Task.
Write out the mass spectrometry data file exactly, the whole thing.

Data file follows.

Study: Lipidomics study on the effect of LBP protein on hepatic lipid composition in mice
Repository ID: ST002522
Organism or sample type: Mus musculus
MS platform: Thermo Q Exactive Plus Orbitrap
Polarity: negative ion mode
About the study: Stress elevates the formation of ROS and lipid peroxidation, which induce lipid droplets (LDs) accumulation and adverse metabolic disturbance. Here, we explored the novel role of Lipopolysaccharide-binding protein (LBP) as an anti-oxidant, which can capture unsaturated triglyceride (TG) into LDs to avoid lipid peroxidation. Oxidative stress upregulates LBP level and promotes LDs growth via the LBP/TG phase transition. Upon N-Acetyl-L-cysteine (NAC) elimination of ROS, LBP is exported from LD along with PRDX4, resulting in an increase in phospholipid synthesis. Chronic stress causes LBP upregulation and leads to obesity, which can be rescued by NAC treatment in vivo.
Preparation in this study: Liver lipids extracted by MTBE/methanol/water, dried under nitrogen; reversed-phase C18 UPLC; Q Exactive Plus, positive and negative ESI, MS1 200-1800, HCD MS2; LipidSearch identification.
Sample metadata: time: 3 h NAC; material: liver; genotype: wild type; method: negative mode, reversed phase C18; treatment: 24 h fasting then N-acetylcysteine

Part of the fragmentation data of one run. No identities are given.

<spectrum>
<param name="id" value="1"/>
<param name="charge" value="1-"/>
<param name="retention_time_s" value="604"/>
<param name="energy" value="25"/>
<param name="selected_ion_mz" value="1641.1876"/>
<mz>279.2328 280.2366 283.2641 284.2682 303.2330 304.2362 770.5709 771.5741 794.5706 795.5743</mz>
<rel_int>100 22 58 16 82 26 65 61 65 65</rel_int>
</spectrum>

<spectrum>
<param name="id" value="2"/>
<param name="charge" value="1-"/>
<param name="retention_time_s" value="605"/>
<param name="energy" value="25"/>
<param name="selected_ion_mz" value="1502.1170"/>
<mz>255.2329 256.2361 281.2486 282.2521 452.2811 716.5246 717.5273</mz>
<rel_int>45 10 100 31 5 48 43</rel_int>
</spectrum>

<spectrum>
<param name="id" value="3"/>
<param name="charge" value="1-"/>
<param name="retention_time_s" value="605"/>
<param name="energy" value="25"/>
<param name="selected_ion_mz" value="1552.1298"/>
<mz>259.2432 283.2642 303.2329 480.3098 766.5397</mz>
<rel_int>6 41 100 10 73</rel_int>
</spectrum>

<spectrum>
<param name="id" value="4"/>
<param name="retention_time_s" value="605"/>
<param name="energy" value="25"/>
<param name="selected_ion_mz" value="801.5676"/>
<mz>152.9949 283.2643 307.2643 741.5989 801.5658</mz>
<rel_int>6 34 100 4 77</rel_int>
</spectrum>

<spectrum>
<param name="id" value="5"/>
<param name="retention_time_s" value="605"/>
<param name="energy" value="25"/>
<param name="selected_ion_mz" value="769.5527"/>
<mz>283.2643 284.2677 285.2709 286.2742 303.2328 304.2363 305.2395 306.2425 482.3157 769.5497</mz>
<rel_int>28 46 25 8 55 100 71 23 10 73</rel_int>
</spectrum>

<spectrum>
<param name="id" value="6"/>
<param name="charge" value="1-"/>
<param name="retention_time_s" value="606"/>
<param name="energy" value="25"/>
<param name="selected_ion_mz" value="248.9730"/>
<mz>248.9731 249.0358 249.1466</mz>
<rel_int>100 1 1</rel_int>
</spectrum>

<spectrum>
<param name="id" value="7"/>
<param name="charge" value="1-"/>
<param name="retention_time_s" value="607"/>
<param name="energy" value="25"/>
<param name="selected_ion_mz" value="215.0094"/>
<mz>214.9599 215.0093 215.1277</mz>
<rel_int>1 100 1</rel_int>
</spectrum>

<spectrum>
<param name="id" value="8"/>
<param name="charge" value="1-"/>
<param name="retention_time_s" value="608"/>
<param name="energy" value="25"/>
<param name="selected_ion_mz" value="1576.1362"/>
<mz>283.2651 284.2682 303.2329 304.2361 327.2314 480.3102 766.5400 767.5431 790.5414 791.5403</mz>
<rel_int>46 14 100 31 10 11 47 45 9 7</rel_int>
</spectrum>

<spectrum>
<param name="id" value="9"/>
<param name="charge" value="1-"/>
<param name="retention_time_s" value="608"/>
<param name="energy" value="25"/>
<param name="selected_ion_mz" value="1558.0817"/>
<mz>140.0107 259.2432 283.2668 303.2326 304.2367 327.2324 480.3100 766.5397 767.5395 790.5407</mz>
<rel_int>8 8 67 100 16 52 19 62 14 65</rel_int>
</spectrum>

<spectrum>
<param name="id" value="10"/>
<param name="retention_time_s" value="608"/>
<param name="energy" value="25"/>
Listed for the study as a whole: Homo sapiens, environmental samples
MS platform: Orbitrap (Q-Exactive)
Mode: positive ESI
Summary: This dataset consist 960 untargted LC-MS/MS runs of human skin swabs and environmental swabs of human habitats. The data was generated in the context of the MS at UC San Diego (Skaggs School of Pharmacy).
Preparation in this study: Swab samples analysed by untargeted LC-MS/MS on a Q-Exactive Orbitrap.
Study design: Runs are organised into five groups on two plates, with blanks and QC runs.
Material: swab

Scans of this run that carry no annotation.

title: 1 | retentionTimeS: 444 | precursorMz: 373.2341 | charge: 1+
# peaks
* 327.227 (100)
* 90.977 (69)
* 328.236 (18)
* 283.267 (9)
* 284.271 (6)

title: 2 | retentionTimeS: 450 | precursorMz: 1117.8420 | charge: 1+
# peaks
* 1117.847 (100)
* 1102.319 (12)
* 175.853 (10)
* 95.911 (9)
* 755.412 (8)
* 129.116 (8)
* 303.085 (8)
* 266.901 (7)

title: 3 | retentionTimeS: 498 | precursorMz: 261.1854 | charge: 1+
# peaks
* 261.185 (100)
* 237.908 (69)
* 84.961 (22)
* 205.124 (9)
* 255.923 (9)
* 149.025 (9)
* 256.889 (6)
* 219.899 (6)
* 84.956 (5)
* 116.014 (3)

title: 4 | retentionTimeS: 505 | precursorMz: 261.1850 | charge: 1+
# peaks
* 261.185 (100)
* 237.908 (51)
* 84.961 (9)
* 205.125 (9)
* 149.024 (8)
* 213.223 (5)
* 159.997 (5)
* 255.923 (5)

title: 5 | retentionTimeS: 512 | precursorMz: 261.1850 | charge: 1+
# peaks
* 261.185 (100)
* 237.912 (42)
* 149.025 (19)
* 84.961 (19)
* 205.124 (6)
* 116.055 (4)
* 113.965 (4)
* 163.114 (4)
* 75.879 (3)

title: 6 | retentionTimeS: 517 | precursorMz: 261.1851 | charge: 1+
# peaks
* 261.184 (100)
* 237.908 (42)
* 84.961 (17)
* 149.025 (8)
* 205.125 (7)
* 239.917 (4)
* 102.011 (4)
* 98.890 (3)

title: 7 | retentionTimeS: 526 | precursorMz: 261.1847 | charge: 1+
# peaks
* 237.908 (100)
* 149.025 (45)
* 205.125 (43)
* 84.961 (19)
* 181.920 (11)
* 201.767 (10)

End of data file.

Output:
Study: Lipidomics study on the effect of LBP protein on hepatic lipid composition in mice
Repository ID: ST002522
Organism or sample type: Mus musculus
MS platform: Thermo Q Exactive Plus Orbitrap
Polarity: negative ion mode
About the study: Stress elevates the formation of ROS and lipid peroxidation, which induce lipid droplets (LDs) accumulation and adverse metabolic disturbance. Here, we explored the novel role of Lipopolysaccharide-binding protein (LBP) as an anti-oxidant, which can capture unsaturated triglyceride (TG) into LDs to avoid lipid peroxidation. Oxidative stress upregulates LBP level and promotes LDs growth via the LBP/TG phase transition. Upon N-Acetyl-L-cysteine (NAC) elimination of ROS, LBP is exported from LD along with PRDX4, resulting in an increase in phospholipid synthesis. Chronic stress causes LBP upregulation and leads to obesity, which can be rescued by NAC treatment in vivo.
Preparation in this study: Liver lipids extracted by MTBE/methanol/water, dried under nitrogen; reversed-phase C18 UPLC; Q Exactive Plus, positive and negative ESI, MS1 200-1800, HCD MS2; LipidSearch identification.
Sample metadata: time: 3 h NAC; material: liver; genotype: wild type; method: negative mode, reversed phase C18; treatment: 24 h fasting then N-acetylcysteine

Part of the fragmentation data of one run. No identities are given.

<spectrum>
<param name="id" value="1"/>
<param name="charge" value="1-"/>
<param name="retention_time_s" value="604"/>
<param name="energy" value="25"/>
<param name="selected_ion_mz" value="1641.1876"/>
<mz>279.2328 280.2366 283.2641 284.2682 303.2330 304.2362 770.5709 771.5741 794.5706 795.5743</mz>
<rel_int>100 22 58 16 82 26 65 61 65 65</rel_int>
</spectrum>

<spectrum>
<param name="id" value="2"/>
<param name="charge" value="1-"/>
<param name="retention_time_s" value="605"/>
<param name="energy" value="25"/>
<param name="selected_ion_mz" value="1502.1170"/>
<mz>255.2329 256.2361 281.2486 282.2521 452.2811 716.5246 717.5273</mz>
<rel_int>45 10 100 31 5 48 43</rel_int>
</spectrum>

<spectrum>
<param name="id" value="3"/>
<param name="charge" value="1-"/>
<param name="retention_time_s" value="605"/>
<param name="energy" value="25"/>
<param name="selected_ion_mz" value="1552.1298"/>
<mz>259.2432 283.2642 303.2329 480.3098 766.5397</mz>
<rel_int>6 41 100 10 73</rel_int>
</spectrum>

<spectrum>
<param name="id" value="4"/>
<param name="retention_time_s" value="605"/>
<param name="energy" value="25"/>
<param name="selected_ion_mz" value="801.5676"/>
<mz>152.9949 283.2643 307.2643 741.5989 801.5658</mz>
<rel_int>6 34 100 4 77</rel_int>
</spectrum>

<spectrum>
<param name="id" value="5"/>
<param name="retention_time_s" value="605"/>
<param name="energy" value="25"/>
<param name="selected_ion_mz" value="769.5527"/>
<mz>283.2643 284.2677 285.2709 286.2742 303.2328 304.2363 305.2395 306.2425 482.3157 769.5497</mz>
<rel_int>28 46 25 8 55 100 71 23 10 73</rel_int>
</spectrum>

<spectrum>
<param name="id" value="6"/>
<param name="charge" value="1-"/>
<param name="retention_time_s" value="606"/>
<param name="energy" value="25"/>
<param name="selected_ion_mz" value="248.9730"/>
<mz>248.9731 249.0358 249.1466</mz>
<rel_int>100 1 1</rel_int>
</spectrum>

<spectrum>
<param name="id" value="7"/>
<param name="charge" value="1-"/>
<param name="retention_time_s" value="607"/>
<param name="energy" value="25"/>
<param name="selected_ion_mz" value="215.0094"/>
<mz>214.9599 215.0093 215.1277</mz>
<rel_int>1 100 1</rel_int>
</spectrum>

<spectrum>
<param name="id" value="8"/>
<param name="charge" value="1-"/>
<param name="retention_time_s" value="608"/>
<param name="energy" value="25"/>
<param name="selected_ion_mz" value="1576.1362"/>
<mz>283.2651 284.2682 303.2329 304.2361 327.2314 480.3102 766.5400 767.5431 790.5414 791.5403</mz>
<rel_int>46 14 100 31 10 11 47 45 9 7</rel_int>
</spectrum>

<spectrum>
<param name="id" value="9"/>
<param name="charge" value="1-"/>
<param name="retention_time_s" value="608"/>
<param name="energy" value="25"/>
<param name="selected_ion_mz" value="1558.0817"/>
<mz>140.0107 259.2432 283.2668 303.2326 304.2367 327.2324 480.3100 766.5397 767.5395 790.5407</mz>
<rel_int>8 8 67 100 16 52 19 62 14 65</rel_int>
</spectrum>

<spectrum>
<param name="id" value="10"/>
<param name="retention_time_s" value="608"/>
<param name="energy" value="25"/>
Listed for the study as a whole: Homo sapiens, environmental samples
MS platform: Orbitrap (Q-Exactive)
Mode: positive ESI
Summary: This dataset consist 960 untargted LC-MS/MS runs of human skin swabs and environmental swabs of human habitats. The data was generated in the context of the MS at UC San Diego (Skaggs School of Pharmacy).
Preparation in this study: Swab samples analysed by untargeted LC-MS/MS on a Q-Exactive Orbitrap.
Study design: Runs are organised into five groups on two plates, with blanks and QC runs.
Material: swab

Scans of this run that carry no annotation.

title: 1 | retentionTimeS: 444 | precursorMz: 373.2341 | charge: 1+
# peaks
* 327.227 (100)
* 90.977 (69)
* 328.236 (18)
* 283.267 (9)
* 284.271 (6)

title: 2 | retentionTimeS: 450 | precursorMz: 1117.8420 | charge: 1+
# peaks
* 1117.847 (100)
* 1102.319 (12)
* 175.853 (10)
* 95.911 (9)
* 755.412 (8)
* 129.116 (8)
* 303.085 (8)
* 266.901 (7)

title: 3 | retentionTimeS: 498 | precursorMz: 261.1854 | charge: 1+
# peaks
* 261.185 (100)
* 237.908 (69)
* 84.961 (22)
* 205.124 (9)
* 255.923 (9)
* 149.025 (9)
* 256.889 (6)
* 219.899 (6)
* 84.956 (5)
* 116.014 (3)

title: 4 | retentionTimeS: 505 | precursorMz: 261.1850 | charge: 1+
# peaks
* 261.185 (100)
* 237.908 (51)
* 84.961 (9)
* 205.125 (9)
* 149.024 (8)
* 213.223 (5)
* 159.997 (5)
* 255.923 (5)

title: 5 | retentionTimeS: 512 | precursorMz: 261.1850 | charge: 1+
# peaks
* 261.185 (100)
* 237.912 (42)
* 149.025 (19)
* 84.961 (19)
* 205.124 (6)
* 116.055 (4)
* 113.965 (4)
* 163.114 (4)
* 75.879 (3)

title: 6 | retentionTimeS: 517 | precursorMz: 261.1851 | charge: 1+
# peaks
* 261.184 (100)
* 237.908 (42)
* 84.961 (17)
* 149.025 (8)
* 205.125 (7)
* 239.917 (4)
* 102.011 (4)
* 98.890 (3)

title: 7 | retentionTimeS: 526 | precursorMz: 261.1847 | charge: 1+
# peaks
* 237.908 (100)
* 149.025 (45)
* 205.125 (43)
* 84.961 (19)
* 181.920 (11)
* 201.767 (10)